The city has $1-million to spend from the its portion of the countywide 1-cent sales tax addition, and commissioners will discuss at a workshop tonight what to do with the money. Projects suggested by two advisory committees include replacing 50,000 feet of leaky, 40-year-old pipes; redesigning parking spaces on Main Street and buying five acres for a site for a trash recycling facility.
Voters approved a countywide penny tax increase last November. Officials said the city's share from the 10 years of the tax increment should total $23-million.
Commissioner Tom Anderson said the money this year should be spent for water, sewer and drainage projects. He said spending $300,000 on land for recycling waste would be breaking a promise to voters.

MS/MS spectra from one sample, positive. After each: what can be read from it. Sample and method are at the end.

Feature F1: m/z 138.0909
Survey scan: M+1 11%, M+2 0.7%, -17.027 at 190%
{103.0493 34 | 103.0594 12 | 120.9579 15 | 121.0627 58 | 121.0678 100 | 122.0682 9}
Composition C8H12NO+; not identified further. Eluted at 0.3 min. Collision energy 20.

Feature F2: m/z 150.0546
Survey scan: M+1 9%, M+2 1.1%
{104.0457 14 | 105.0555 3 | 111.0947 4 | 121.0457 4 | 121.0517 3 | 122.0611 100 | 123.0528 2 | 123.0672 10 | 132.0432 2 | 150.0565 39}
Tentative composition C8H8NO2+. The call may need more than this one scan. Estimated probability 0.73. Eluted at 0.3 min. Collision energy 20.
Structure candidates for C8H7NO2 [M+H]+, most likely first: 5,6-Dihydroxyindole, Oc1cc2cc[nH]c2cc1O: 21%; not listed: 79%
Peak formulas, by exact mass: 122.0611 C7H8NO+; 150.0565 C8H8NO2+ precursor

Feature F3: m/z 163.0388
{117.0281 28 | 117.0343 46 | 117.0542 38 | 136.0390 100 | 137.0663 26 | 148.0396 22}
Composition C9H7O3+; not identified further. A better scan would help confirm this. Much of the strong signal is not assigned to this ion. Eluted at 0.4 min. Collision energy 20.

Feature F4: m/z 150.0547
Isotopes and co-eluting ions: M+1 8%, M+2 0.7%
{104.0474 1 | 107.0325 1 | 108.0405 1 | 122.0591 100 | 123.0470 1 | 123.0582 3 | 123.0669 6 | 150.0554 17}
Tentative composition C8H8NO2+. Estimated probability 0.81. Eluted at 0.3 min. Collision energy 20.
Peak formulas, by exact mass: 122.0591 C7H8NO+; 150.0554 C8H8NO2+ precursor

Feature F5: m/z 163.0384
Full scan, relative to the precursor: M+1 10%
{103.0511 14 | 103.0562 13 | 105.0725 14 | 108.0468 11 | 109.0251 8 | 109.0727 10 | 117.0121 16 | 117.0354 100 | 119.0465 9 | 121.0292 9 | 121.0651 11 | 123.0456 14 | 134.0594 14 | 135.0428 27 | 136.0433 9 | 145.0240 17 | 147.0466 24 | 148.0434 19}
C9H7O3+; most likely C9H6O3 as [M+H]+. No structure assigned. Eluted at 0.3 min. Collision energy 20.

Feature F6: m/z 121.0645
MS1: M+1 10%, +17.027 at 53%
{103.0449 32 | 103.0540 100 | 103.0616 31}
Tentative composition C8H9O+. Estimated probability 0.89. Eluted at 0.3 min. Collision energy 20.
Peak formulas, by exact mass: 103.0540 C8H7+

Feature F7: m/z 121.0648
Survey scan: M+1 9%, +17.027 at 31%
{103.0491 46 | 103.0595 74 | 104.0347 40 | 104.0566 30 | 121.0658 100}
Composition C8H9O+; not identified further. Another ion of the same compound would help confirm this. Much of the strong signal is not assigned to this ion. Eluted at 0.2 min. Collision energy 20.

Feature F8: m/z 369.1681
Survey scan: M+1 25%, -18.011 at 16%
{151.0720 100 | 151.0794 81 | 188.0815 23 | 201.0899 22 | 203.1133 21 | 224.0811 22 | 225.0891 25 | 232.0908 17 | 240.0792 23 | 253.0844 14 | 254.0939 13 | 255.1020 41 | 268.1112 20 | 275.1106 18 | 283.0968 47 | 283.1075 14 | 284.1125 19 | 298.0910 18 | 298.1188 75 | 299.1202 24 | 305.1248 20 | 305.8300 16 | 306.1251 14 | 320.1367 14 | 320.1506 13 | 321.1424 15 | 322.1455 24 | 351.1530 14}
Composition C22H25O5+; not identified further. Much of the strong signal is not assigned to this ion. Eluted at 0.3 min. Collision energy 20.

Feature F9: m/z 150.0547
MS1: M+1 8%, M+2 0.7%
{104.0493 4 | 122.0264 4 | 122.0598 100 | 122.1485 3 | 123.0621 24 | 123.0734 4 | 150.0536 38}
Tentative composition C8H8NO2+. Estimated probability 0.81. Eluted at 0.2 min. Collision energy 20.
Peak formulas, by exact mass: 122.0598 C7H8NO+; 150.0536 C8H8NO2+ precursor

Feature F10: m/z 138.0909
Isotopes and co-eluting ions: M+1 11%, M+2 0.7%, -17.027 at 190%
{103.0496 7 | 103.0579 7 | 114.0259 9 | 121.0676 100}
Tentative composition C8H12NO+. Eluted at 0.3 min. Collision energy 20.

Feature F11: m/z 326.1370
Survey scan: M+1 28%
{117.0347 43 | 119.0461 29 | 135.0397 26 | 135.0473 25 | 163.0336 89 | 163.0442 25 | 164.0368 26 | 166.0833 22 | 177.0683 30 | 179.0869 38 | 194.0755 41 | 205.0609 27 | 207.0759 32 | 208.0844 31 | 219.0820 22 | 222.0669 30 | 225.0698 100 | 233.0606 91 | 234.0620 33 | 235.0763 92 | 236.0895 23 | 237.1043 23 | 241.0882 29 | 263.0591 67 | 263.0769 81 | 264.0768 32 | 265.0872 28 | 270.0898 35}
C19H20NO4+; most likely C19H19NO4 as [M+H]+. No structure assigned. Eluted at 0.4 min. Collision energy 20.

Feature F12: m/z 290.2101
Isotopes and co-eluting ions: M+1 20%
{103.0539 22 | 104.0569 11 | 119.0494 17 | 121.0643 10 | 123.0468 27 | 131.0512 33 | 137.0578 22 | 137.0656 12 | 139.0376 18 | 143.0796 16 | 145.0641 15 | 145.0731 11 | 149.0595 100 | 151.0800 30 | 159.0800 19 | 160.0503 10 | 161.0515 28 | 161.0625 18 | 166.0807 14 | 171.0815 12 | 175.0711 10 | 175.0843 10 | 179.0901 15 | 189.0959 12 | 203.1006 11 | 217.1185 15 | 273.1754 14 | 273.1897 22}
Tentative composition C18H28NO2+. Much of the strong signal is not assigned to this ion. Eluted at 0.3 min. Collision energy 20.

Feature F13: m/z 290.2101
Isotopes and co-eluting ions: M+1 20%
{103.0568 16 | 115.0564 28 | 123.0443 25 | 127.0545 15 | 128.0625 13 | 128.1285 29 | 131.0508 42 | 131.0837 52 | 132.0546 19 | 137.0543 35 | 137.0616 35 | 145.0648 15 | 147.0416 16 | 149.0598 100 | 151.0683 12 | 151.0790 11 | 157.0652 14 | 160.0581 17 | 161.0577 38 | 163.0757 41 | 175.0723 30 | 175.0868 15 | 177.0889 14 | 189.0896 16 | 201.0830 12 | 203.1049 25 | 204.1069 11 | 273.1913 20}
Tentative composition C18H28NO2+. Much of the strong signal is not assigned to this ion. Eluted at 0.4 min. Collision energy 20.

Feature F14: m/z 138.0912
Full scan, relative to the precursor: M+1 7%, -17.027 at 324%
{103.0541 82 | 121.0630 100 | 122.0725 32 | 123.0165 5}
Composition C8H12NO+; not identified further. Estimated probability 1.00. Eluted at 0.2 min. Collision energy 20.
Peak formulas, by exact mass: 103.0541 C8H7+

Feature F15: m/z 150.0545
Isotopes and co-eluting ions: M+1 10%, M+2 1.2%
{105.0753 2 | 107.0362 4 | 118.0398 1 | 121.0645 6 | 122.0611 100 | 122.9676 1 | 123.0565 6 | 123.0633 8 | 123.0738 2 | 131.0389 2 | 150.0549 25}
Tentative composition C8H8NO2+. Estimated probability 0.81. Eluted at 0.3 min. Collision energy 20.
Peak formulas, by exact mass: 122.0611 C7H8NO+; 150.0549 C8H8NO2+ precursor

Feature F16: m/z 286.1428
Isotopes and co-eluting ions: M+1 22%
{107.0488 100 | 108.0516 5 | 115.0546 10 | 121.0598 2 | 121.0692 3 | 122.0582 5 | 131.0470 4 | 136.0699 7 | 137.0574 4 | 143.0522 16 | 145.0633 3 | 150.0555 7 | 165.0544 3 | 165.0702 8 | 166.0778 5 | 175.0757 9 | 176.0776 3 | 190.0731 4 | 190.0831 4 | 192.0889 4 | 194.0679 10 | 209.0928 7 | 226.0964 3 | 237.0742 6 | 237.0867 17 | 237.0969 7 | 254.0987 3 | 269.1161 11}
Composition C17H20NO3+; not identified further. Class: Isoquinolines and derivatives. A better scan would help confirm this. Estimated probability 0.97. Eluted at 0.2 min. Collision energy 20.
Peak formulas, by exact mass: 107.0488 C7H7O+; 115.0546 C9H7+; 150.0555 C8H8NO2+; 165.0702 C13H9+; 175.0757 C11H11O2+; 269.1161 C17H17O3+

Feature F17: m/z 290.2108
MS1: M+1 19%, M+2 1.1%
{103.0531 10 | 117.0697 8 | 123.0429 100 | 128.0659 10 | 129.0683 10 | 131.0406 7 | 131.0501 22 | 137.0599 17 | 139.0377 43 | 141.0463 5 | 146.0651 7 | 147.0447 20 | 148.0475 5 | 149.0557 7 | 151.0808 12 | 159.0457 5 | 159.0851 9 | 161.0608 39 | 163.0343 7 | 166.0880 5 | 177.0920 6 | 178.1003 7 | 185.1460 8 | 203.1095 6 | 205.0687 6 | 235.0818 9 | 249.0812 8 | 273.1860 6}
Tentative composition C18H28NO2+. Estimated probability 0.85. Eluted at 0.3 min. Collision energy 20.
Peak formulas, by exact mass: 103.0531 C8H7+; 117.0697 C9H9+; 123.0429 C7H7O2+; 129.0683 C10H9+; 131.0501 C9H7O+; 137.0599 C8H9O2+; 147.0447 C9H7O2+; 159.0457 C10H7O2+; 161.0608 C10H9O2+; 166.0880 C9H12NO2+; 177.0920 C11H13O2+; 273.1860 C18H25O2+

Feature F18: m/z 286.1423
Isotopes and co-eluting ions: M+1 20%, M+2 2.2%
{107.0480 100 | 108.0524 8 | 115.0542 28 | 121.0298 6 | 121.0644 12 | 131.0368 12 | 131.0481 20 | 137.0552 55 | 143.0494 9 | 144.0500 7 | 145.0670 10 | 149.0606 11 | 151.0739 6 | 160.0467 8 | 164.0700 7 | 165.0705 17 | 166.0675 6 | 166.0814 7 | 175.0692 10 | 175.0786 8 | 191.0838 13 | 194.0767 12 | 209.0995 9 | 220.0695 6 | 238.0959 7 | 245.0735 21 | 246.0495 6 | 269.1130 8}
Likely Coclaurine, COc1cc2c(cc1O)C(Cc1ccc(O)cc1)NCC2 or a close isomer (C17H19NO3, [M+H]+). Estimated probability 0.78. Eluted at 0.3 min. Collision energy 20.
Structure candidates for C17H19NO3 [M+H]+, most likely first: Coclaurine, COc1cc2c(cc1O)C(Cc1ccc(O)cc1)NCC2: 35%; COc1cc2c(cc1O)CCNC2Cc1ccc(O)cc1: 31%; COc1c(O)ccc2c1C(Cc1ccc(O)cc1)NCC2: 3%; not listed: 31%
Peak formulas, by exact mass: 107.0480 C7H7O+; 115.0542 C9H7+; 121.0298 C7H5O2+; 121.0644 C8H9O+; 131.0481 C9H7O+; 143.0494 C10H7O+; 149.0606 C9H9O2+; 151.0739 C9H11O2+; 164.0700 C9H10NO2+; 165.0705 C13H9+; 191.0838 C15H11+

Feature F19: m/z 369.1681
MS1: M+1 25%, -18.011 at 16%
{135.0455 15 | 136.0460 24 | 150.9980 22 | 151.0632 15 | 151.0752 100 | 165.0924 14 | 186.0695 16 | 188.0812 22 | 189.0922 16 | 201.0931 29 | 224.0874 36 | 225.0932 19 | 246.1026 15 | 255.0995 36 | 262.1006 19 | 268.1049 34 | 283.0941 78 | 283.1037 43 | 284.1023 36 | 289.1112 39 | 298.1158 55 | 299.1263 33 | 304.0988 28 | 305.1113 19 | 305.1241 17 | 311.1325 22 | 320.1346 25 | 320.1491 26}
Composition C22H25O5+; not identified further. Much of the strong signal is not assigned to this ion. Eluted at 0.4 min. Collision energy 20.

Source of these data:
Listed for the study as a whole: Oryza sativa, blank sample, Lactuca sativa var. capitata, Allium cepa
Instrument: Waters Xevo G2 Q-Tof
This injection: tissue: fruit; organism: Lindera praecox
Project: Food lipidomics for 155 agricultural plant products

"We've got over 300 (city-owned) acres in the city right now. I don't see why we need to purchase any more land," Anderson said Wednesday. "Our comprehensive plan put highest priority on water, sewer and drainage."
Commissioners also will discuss how to spend $600,000 in sales tax money set aside for a new water treatment plant. The lowest construction bid for the facility was $10-million, $2.5-million lower than expected, and Public Works and Utilities Director Bob Brotherton said the money could be used to pay off the debt to renovate Dunedin Stadium.
"Retirement of the debt is more important," he said. "I know how it affects the budget. I know how it affects taxes."
Mayor Manuel Koutsourais said the money should be kept in a reserve fund in case the building of the plant ran into problems. Commissioner Paul Braun said the stadium should pay for itself out of parking, concession and ticket sales.
Money from the sales tax also could buy three acres of waterfront property along Bayshore Boulevard for a park, said City Manager John Lawrence.
"The priority list was water, storm water, waste water and effluent," Koutsourais said. "Recreational property was not a top priority."